Exports of goods and services from South Africa into Ghana have grown from about US$138 million in 2010 to US$516 million in 2012.
Products such as vehicles, machinery, mechanical appliances; electrical equipment, base metals, aircraft, vessels and associated products have contributed to the increased exports to Ghana.
This makes Ghana the second largest export market for South African goods in West Africa after Nigeria.
At the moment, Ghana is currently ranked 7th in attracting Foreign Direct Investments (FDI) according to the World Investment Report and is 2nd only to South Africa and Nigeria.
Foreign Direct Investments accounts to 11 per cent of Gross Domestic Product (GDP) and the country is nursing bold ambitions to position itself, not just as a destination to do business but as the hub for business for West Africa.
Chief Executive Officer of GIPC , Mrs Mawuena Trebarh, in a recent visit to South Africa disclosed to 'Beyond Markets' on CNBS Africa that:
'Ghana is taking a strategic view of investment opportunities with a focus on strategic investors who can support a long term development agenda. We are looking very much at creating legislative and regulatory framework that engenders that and there is a lot of open discussion about our law around investment promotion that is currently under review,' according to Vibe Ghana report.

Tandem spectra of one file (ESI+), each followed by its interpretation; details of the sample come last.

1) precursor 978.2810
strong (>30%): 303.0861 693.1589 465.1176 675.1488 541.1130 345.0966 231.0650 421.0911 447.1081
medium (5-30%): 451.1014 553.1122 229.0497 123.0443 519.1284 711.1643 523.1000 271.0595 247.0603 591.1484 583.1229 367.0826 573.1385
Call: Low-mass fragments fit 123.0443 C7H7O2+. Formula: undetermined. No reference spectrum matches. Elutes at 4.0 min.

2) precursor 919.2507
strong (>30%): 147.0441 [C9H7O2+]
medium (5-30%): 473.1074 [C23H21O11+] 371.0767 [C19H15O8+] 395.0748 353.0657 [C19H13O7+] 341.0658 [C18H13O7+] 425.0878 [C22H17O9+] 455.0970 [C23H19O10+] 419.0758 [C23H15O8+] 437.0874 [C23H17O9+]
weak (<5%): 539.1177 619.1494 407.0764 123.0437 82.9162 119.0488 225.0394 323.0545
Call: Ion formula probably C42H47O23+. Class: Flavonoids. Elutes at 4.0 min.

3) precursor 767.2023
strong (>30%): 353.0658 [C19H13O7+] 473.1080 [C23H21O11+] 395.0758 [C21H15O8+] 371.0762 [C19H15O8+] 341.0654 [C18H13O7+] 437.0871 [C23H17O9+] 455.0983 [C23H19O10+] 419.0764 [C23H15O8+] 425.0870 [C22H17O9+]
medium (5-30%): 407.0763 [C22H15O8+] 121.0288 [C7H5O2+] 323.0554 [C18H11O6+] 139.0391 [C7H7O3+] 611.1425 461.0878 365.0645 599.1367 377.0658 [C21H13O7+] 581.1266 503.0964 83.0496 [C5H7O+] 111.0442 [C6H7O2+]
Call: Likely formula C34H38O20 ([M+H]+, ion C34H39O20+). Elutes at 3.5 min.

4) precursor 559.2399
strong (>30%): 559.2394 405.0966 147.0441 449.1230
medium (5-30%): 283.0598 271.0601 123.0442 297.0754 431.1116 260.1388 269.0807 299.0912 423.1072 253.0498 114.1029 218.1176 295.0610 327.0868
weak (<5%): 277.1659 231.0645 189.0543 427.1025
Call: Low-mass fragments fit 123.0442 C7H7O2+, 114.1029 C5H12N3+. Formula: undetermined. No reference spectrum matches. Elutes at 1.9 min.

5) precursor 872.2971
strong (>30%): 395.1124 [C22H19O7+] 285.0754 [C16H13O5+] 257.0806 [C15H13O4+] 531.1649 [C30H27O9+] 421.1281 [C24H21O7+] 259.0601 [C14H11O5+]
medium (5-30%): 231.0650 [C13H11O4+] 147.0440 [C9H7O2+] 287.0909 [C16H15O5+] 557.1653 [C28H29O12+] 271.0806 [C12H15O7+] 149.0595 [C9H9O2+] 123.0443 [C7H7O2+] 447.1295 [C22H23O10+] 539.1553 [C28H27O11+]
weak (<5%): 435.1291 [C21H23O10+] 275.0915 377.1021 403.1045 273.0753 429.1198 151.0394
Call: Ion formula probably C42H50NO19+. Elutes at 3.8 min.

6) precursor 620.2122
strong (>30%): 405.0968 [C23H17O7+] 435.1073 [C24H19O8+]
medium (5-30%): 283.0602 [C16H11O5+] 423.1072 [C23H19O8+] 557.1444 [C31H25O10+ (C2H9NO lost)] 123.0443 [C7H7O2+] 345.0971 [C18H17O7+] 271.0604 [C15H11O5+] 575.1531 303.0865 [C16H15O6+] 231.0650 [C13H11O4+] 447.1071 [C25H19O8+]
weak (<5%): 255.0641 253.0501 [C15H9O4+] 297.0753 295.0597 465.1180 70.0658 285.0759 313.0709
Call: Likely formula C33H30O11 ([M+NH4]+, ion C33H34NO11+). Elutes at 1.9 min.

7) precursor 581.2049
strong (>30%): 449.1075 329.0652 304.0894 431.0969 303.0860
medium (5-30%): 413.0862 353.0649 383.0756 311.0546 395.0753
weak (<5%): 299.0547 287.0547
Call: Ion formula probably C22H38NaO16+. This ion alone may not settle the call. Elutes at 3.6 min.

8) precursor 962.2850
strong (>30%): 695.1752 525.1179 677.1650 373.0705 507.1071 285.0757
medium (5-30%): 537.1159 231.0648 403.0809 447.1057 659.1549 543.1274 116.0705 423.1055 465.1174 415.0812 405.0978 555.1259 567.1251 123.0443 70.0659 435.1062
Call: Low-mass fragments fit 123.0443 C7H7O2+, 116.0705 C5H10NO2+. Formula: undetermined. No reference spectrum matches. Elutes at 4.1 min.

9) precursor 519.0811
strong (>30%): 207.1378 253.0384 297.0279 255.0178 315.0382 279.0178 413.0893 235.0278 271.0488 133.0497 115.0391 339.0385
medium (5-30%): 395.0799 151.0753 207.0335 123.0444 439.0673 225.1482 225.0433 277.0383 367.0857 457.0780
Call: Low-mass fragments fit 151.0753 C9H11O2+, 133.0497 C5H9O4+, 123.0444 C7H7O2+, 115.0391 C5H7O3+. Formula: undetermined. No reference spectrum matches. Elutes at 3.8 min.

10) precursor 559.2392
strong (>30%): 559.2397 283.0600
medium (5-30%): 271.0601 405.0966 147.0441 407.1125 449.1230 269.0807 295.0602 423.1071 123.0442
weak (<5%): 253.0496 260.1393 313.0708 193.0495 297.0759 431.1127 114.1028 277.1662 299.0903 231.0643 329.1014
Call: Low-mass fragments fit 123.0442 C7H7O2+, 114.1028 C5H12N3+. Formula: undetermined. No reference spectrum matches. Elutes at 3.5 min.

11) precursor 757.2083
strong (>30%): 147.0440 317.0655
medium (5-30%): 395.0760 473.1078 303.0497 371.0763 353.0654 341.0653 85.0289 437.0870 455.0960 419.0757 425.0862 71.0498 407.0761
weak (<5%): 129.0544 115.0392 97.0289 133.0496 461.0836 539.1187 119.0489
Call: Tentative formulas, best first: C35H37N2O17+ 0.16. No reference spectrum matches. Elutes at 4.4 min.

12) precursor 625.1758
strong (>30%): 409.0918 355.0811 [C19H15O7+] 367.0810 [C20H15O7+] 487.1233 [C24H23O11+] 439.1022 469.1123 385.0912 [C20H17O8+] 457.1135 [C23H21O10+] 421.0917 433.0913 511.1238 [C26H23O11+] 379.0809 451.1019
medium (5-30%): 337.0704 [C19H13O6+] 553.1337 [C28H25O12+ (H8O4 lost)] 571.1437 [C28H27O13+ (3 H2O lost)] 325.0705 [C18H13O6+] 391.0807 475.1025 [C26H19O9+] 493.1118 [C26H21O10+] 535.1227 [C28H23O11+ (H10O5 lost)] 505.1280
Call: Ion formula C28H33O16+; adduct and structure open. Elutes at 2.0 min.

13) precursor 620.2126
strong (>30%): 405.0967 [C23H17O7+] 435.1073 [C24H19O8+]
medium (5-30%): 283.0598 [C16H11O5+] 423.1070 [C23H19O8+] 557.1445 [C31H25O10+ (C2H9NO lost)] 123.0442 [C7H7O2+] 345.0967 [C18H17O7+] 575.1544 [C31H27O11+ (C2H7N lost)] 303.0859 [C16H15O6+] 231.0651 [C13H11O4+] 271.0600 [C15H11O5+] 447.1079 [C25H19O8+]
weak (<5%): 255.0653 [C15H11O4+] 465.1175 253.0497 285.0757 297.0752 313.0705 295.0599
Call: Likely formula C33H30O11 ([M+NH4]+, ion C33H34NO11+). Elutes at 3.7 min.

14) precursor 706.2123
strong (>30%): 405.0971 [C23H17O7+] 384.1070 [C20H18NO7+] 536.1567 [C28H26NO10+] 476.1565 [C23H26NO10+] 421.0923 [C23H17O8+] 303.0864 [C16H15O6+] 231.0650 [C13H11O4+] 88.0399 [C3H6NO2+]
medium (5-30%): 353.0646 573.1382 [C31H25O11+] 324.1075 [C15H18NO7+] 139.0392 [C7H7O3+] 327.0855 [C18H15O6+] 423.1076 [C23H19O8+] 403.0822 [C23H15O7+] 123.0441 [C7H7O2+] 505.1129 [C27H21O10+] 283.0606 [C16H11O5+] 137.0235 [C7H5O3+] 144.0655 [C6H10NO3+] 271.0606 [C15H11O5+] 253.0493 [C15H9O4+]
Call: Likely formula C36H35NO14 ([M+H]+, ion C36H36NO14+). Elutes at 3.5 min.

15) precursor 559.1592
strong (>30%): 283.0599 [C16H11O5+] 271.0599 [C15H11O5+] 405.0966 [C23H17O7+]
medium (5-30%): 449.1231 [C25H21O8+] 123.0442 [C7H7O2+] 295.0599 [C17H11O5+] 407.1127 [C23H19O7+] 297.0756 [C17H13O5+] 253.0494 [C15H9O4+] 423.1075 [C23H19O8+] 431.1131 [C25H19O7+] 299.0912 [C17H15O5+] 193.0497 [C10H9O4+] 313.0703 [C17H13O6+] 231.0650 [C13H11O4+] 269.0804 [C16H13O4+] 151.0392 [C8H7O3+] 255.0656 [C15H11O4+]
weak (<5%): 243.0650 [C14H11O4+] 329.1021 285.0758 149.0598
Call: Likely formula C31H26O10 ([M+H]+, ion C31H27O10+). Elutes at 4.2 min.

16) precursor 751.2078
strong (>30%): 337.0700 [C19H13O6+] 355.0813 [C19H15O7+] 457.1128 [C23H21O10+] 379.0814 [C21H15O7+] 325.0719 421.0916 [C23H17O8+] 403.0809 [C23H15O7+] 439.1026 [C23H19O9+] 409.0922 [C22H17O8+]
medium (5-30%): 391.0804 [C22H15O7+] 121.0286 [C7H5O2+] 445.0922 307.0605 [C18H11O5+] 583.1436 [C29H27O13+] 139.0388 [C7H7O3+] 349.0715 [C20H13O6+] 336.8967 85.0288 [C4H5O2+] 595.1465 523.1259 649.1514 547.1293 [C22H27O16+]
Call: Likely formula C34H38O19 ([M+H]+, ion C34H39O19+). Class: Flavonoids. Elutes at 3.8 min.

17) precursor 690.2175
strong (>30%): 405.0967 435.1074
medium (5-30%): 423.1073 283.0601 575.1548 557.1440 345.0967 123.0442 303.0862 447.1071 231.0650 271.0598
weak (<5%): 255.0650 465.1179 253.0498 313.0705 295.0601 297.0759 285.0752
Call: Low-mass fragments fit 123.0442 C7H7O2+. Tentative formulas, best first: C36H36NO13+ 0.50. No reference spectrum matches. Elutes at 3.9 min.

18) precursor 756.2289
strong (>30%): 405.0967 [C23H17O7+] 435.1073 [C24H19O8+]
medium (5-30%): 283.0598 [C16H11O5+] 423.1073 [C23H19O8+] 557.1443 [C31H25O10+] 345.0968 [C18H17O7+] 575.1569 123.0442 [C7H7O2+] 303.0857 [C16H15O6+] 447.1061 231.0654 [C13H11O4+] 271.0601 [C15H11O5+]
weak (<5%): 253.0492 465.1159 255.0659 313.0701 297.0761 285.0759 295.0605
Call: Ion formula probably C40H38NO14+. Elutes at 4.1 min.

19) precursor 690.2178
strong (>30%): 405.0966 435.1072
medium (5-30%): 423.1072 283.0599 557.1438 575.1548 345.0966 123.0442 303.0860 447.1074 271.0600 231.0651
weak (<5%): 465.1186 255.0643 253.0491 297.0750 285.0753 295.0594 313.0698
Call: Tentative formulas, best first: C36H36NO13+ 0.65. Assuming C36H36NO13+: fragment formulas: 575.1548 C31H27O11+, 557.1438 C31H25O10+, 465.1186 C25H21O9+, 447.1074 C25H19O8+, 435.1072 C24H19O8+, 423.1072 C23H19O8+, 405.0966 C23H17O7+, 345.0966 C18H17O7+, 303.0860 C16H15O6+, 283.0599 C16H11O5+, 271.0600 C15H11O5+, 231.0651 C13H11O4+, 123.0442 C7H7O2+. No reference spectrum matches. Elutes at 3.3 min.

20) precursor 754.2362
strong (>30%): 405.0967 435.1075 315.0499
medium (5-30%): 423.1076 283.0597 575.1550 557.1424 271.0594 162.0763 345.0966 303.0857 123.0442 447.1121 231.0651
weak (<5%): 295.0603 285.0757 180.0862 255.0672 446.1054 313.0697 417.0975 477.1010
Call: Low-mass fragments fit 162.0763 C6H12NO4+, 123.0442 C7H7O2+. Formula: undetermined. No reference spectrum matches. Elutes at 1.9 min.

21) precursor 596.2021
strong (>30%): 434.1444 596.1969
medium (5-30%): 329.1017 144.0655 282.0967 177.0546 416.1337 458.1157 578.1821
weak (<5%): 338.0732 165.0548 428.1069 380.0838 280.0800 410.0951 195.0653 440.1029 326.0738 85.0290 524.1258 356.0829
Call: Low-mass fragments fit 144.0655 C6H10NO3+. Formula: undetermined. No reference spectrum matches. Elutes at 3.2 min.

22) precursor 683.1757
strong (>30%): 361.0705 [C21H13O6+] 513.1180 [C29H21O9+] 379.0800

The news is simple, South Africans are pouring into Ghana, one of the world's best performing economies growing at about 14.4 per cent in 2011.
For the casual observer, just take a stroll through any town in Ghana and it will be impossible to miss a South African presence. There are Engen garages, Stanbic branches and ATMs in all the major towns and MTN signs are as ubiquitous as Coca-Cola.
According to the Mail and Guradian Magazine, the 21000m2 Accra Mall, which was sold by private equity group Actis to the Pretoria-based Atterbury Property Group for US$65-million (for an 85% share), would not look out of place in Centurion or Sandton.
Three of the biggest tenants in the mall are Game, Mr Price and a Shoprite that stocks a range of South African products at prices that would not seem out of place in some of the more expensive European capitals.
For South African expats, Shoprite is the go-to store for Five Roses, boerewors and Cape wines, not to mention the latest issue of Huisgenoot and other South African magazines. Nearby are a Woolworths and the head offices of Gold Fields and AngloGold Ashanti.
The Accra Mall was opened in 2008 fully let and now attracts 138 000 shoppers a week, according to Actis head of real estate David Morley. "The development of the Accra Mall came at a time when Ghanaians still sourced even basic goods from London and Johannesburg. Now they can buy products locally with pride."
Louis van der Watt, chief executive officer of Atterbury, says the mall's occupancy is running at 100 per cent.
The return on investment is higher than can be achieved in South Africa and is dollar based. "That's a double whammy. The return has to be higher for the assumed risk, although I think risk in South Africa is currently higher [than in Ghana]," he says.